Stephen is a 2012 alumnus of the Memphis School of Preaching in Memphis, TN.  He is currently living in Dublin, GA, where he is seeking to further his education in ministry.  He is married to Rebekah and they have two children, Emmett and Edison.



Our Lord and Savior, Jesus Christ — Robert Bedenbaugh, Jr.

It has been said, “One who studies only the Bible doesn’t know much about it.” This statement recognizes the fact that we are so greatly removed from the original languages. Even what we can read “in black and white” is just a translation and “some things do get lost in translation.” Conversely “commentaries written by men are just that” and not the Word of God. I admit at times, early in life, I blindly disregarded God’s Word because reading and understanding modern human writings was an easier choice compared to following 2 Timothy 2:15.

Instead, consider supplementing your personal Bible study with reference books of the original language: dictionaries, concordances, lexicons, and the like. Any human comment(ary) must refer back to God’s Word or it is opinion. Discern what God meant by where, how, and in what context He used words versus what someone says He meant.

As we explore our topic, we will consider both words, Lord and Savior, their generic and specifically divine uses, and introduce another word that may help blend the two together and clarify our understanding of His role as both our Lord and our Savior.

Jesus Christ, Our Lord (Romans 1:4)

The word kurios, translated “lord,” may also be translated as “master” when referring to one who is in control of another person (Acts 16:16-19; Eph. 6:5-9) and “sir” in situations of cordial politeness (John 4:11-19, 49; 5:7). It is also used and typically translated “lord” when referring to an owner of a thing. Each references, at its root, the ultimate power to control the fate of a person or thing.

Jesus is referred to as the Lord of inanimate objects. He’s Lord of the Sabbath (Matt. 12:1-8,; Mark 2:23-28; Luke 6:1-5). Since He and His Father are One (John 10:30), He is also Lord of heaven and earth (Matt. 11:25; Luke 10:21; Acts 17:24) and Lord of the harvest (Matt. 9:38; Luke 10:2). None of these come as a surprise since He is Lord of everything that exists (Ps. 24:1; John 1:3; 1 Cor. 8:6).

Neither is it a surprise that He is Lord of His people, since they are His (Rom. 12:13; 1 Cor. 6:2). In fact, He is Lord of all people (Acts 10:36; Phil. 2:11) even of those that are called lords (1 Tim. 6:15; Rev. 17:14; 19:16). Incidentally, what comes to mind when you hear “Jesus is Lord of lords”? Replace the word “Lord” with any of our definitions. He is Master of masters. He is Controller of controllers. He is in control of those who are in control. He decides the fate of those who decide fates. He is Lord of lords…and King of kings or Ruler of those who rule and reigns over those who reign.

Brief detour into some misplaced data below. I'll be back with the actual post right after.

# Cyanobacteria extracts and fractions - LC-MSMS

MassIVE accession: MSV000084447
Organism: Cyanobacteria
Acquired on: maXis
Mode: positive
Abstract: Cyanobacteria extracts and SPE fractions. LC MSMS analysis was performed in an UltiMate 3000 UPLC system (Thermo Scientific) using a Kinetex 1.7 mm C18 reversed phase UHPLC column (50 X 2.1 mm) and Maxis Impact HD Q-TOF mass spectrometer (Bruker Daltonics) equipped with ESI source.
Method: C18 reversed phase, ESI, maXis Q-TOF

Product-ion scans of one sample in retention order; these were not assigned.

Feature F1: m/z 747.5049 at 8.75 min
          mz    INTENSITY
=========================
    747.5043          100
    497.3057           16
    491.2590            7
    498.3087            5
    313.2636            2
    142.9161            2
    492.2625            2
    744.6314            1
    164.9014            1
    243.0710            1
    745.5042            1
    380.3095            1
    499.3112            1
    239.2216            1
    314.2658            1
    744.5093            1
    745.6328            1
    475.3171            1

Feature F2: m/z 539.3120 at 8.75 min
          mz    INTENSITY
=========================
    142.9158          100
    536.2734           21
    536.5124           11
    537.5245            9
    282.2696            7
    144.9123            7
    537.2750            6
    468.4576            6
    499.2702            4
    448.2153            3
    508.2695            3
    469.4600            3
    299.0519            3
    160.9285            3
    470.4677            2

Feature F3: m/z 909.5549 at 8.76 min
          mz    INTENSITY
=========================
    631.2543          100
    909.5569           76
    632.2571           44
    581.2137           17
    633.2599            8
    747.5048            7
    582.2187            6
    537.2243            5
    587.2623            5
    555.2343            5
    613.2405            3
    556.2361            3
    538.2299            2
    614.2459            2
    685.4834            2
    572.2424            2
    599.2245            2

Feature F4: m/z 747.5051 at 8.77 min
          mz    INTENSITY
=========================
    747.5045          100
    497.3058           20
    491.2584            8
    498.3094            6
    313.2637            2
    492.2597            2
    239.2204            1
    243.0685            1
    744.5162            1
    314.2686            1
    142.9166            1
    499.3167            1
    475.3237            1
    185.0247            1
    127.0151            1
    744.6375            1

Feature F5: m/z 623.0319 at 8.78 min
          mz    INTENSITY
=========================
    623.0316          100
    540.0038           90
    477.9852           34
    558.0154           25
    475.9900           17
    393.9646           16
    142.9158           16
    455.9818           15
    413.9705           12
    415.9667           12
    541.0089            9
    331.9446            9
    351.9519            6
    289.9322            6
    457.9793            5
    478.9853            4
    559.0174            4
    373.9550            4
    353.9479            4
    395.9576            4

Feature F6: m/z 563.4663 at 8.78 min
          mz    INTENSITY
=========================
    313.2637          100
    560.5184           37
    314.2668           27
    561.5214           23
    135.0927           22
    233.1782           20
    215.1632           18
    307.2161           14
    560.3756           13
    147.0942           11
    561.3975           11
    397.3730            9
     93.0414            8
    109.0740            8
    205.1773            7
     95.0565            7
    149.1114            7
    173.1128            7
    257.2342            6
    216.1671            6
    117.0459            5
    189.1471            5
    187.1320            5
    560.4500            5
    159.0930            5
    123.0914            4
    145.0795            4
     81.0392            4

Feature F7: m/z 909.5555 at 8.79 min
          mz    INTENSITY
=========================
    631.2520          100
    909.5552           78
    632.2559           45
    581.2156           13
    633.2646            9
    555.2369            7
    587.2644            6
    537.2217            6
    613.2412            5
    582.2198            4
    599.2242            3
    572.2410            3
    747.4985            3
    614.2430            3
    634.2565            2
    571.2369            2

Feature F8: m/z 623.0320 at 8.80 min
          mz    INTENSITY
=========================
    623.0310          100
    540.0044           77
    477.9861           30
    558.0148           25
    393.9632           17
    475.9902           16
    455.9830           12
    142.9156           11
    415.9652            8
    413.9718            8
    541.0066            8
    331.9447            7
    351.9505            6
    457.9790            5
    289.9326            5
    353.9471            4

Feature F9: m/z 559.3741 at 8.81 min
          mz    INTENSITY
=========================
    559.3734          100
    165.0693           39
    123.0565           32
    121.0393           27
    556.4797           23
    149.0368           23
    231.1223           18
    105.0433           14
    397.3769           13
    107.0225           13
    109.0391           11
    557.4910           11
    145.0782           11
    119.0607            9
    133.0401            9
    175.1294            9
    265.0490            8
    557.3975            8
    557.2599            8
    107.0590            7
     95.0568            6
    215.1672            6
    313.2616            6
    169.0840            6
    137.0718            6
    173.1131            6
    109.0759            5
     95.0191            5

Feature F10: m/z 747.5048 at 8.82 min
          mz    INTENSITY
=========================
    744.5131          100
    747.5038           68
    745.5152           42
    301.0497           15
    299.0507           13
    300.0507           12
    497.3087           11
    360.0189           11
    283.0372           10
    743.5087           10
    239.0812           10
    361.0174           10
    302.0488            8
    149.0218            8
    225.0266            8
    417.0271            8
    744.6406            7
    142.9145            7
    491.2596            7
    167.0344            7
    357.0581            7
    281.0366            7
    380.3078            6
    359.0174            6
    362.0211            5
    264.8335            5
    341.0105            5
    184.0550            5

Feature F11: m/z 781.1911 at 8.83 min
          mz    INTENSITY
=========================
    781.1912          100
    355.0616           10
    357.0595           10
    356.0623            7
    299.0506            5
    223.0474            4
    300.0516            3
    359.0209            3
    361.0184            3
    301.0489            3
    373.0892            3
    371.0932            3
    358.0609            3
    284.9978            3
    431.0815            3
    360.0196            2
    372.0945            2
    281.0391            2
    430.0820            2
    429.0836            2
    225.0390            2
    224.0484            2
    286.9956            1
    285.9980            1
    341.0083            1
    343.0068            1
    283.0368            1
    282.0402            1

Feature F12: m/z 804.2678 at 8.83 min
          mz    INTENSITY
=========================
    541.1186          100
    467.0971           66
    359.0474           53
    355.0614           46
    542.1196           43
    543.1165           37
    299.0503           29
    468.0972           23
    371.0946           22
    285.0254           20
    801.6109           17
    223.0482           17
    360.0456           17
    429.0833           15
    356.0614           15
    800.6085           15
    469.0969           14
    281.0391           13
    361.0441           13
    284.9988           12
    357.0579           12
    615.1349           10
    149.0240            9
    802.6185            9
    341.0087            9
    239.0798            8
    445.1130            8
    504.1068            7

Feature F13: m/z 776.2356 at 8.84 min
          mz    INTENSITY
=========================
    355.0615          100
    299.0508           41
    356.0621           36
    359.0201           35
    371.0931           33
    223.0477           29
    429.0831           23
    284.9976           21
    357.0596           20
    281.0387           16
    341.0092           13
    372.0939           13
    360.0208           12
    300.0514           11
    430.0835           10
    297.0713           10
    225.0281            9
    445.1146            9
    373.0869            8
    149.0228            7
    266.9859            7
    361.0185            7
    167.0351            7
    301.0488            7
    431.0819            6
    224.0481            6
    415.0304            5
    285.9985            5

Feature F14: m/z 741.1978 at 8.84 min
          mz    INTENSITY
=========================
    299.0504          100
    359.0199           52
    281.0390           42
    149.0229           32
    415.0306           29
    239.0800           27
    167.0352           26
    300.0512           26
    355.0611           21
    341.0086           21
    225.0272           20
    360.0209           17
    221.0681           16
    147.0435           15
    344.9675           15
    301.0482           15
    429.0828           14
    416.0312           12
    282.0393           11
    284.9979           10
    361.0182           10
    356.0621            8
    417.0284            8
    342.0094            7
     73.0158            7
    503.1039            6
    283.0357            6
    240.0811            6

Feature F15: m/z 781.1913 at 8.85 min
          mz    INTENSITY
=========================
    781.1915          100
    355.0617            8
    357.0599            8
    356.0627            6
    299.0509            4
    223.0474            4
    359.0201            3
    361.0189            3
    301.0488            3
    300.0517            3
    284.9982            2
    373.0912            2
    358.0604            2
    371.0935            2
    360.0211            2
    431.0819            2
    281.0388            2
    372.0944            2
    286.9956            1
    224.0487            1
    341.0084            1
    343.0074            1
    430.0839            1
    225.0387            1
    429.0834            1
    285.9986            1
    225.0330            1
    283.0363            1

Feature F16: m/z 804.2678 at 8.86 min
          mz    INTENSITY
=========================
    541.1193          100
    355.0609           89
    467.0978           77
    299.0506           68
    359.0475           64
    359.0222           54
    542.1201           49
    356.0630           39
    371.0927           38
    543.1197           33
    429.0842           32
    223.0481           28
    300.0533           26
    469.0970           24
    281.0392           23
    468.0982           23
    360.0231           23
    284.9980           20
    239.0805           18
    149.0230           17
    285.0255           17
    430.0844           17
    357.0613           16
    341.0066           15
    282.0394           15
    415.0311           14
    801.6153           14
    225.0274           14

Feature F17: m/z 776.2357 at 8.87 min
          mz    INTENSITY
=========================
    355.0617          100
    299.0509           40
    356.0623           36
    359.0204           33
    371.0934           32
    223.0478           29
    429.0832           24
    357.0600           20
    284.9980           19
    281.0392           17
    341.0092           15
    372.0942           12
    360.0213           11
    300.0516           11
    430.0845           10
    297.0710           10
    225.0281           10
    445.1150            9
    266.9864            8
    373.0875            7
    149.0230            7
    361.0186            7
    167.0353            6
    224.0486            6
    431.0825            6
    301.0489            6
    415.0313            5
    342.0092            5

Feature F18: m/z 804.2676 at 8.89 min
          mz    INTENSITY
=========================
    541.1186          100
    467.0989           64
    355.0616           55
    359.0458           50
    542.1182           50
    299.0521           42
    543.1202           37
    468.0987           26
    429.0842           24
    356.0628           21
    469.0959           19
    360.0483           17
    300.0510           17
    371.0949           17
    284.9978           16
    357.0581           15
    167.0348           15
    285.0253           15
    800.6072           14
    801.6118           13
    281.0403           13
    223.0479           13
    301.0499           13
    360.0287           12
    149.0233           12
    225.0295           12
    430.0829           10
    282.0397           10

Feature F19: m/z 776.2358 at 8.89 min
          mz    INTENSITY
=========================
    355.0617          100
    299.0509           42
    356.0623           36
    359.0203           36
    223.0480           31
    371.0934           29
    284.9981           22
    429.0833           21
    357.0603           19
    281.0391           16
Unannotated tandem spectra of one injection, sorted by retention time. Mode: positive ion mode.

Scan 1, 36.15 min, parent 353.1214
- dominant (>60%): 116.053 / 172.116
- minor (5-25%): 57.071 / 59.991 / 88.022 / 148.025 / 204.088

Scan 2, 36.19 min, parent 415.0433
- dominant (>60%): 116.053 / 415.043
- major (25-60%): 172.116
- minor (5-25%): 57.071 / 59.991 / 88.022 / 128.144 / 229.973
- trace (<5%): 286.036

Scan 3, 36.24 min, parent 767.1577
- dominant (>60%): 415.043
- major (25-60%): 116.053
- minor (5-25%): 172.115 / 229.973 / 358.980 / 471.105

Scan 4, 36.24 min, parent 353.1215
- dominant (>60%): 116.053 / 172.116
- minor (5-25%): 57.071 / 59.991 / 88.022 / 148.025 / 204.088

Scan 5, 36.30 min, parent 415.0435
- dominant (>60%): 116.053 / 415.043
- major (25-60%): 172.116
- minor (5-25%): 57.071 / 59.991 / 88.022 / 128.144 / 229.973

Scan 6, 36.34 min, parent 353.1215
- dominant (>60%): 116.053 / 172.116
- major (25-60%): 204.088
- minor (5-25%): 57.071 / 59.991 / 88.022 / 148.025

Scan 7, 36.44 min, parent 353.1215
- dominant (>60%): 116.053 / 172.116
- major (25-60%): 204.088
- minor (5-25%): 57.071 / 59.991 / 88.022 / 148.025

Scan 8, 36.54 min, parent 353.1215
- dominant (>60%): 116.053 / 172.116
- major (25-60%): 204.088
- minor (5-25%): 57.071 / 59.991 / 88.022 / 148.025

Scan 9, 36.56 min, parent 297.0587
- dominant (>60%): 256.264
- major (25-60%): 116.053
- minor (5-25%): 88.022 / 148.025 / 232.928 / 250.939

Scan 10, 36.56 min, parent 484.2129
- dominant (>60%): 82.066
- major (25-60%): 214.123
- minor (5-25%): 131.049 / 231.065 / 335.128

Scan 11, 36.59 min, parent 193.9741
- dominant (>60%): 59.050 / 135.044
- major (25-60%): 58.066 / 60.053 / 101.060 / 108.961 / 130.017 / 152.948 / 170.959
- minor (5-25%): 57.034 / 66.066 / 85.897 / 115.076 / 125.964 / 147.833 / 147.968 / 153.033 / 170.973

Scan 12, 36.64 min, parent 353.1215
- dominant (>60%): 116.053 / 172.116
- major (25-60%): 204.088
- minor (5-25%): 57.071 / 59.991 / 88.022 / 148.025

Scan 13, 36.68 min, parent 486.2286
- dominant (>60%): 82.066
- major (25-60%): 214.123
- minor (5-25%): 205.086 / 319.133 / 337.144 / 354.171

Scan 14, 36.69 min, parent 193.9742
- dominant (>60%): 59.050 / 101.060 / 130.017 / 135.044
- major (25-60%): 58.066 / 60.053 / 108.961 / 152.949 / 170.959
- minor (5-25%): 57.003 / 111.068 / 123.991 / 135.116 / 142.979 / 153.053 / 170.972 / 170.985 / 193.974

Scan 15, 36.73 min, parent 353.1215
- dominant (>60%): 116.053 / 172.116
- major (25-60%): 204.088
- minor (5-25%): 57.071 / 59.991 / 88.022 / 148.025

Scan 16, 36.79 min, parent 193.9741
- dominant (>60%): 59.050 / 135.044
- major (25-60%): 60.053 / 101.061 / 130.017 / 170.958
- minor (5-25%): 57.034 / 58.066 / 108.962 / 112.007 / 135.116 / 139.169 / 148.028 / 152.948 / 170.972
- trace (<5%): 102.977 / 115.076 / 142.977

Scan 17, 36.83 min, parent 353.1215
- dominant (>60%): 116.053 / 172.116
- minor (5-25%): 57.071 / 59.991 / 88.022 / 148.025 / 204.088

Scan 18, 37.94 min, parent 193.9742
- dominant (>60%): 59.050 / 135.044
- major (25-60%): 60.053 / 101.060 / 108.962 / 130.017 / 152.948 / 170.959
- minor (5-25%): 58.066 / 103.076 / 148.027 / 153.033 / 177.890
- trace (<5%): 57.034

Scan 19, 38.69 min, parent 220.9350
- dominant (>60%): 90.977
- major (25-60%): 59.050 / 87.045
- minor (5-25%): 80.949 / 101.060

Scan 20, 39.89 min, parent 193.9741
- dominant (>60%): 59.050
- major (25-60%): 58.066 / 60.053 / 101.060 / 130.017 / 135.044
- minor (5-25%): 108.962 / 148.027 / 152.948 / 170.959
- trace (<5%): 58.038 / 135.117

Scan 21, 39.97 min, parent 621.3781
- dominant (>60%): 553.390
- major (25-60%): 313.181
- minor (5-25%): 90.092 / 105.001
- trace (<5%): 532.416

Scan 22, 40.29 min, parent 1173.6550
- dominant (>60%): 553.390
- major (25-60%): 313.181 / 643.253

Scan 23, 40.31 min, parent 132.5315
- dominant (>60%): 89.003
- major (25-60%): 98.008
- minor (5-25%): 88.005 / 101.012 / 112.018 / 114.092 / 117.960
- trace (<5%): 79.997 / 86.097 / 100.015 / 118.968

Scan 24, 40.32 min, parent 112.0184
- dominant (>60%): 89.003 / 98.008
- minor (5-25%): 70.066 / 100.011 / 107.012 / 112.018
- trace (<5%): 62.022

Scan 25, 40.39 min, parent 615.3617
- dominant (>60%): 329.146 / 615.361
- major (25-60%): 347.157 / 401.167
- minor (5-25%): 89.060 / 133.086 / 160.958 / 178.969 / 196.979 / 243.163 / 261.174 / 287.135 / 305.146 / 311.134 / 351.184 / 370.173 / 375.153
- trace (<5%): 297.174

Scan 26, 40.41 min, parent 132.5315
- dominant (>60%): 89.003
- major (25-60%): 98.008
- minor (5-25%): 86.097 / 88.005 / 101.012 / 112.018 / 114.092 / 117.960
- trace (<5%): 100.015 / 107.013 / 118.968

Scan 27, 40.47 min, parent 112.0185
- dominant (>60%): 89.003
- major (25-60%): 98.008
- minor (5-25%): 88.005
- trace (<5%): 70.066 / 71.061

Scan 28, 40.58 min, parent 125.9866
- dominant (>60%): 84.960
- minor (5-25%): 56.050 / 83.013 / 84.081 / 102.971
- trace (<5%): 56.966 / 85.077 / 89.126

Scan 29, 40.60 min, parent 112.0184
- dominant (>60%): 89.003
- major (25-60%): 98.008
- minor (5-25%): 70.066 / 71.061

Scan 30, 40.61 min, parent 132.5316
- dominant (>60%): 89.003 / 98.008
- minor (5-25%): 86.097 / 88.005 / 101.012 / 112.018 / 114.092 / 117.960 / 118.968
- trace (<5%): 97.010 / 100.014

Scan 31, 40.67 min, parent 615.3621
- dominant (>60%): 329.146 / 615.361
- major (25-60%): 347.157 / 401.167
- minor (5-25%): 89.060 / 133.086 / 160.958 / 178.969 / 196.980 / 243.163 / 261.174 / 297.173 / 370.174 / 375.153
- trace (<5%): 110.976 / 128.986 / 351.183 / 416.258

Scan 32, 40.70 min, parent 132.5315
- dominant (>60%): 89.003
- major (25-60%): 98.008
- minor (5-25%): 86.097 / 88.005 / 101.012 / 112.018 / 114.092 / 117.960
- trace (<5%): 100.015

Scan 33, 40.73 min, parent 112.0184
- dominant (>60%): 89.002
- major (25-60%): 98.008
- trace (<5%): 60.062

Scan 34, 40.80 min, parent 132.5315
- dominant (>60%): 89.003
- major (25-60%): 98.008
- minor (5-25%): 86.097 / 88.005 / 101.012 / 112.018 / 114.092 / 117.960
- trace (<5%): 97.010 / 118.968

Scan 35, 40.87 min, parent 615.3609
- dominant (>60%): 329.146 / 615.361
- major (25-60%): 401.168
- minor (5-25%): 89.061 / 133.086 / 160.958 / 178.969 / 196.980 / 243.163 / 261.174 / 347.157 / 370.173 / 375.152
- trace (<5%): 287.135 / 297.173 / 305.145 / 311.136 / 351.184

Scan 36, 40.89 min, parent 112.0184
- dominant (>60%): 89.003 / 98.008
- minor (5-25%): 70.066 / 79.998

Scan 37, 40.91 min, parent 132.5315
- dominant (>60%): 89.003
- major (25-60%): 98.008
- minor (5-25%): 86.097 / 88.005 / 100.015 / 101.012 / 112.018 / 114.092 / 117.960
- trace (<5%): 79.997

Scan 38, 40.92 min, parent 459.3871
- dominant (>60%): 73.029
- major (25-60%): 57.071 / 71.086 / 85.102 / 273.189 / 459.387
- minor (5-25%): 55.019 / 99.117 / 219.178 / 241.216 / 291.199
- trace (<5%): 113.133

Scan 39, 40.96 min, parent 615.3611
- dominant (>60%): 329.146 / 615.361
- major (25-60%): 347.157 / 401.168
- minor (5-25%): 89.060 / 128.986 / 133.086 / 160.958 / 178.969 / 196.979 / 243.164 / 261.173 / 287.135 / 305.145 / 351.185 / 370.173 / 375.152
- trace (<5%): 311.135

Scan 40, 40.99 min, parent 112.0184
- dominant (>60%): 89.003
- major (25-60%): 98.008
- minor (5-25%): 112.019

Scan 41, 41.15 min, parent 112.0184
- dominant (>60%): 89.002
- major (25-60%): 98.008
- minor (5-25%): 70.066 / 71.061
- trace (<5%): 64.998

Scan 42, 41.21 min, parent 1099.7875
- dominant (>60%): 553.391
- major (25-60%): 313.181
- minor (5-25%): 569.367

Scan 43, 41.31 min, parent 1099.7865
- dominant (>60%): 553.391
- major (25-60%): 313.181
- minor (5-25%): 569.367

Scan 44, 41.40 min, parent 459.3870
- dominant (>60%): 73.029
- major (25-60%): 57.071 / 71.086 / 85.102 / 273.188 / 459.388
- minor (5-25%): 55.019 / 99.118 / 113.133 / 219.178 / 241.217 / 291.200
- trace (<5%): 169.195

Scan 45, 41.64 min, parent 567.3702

But our topic says “our Lord.” Is He? There are two answers to this question because there are two points of view, one objective and one subjective. If we stand back and view our relationship with Him as the Creator and the Creation, then absolutely yes, He is everyone’s Lord as we noticed earlier (Acts 10:36; Phil. 2:11). He is Lord of all and one day all will admit that fact. Yet if we consider our personal relationship with Him, and ask, “Is Jesus my Lord?”, there may be a different answer. We’re given the opportunity in this life to voluntarily submit to Him and have Him as our Lord (Josh. 24:14-24). We can choose to do otherwise and often we all do fail to submit to Him and allow our lives to be mastered, controlled, and owned by Him.

Some years back, I saw a little skit exemplifying this very thing. The stage was the life of a little girl and in the middle of the stage was a throne. As the skit began, she was on the throne of her life and various individuals would come on stage representing friends and acquaintances, each putting her in different situations. She was in charge and did what she willed. Shortly, one friend actually brought in another friend whose name was Jesus. Jesus and the little girl were introduced and the friend helped the little girl understand who Jesus was, what He had done, what He offered the little girl, and what He required (Matt. 7:21). Essentially, He wanted to sit on the throne of her life. She agreed, got down out of the throne and Jesus sat down becoming her master.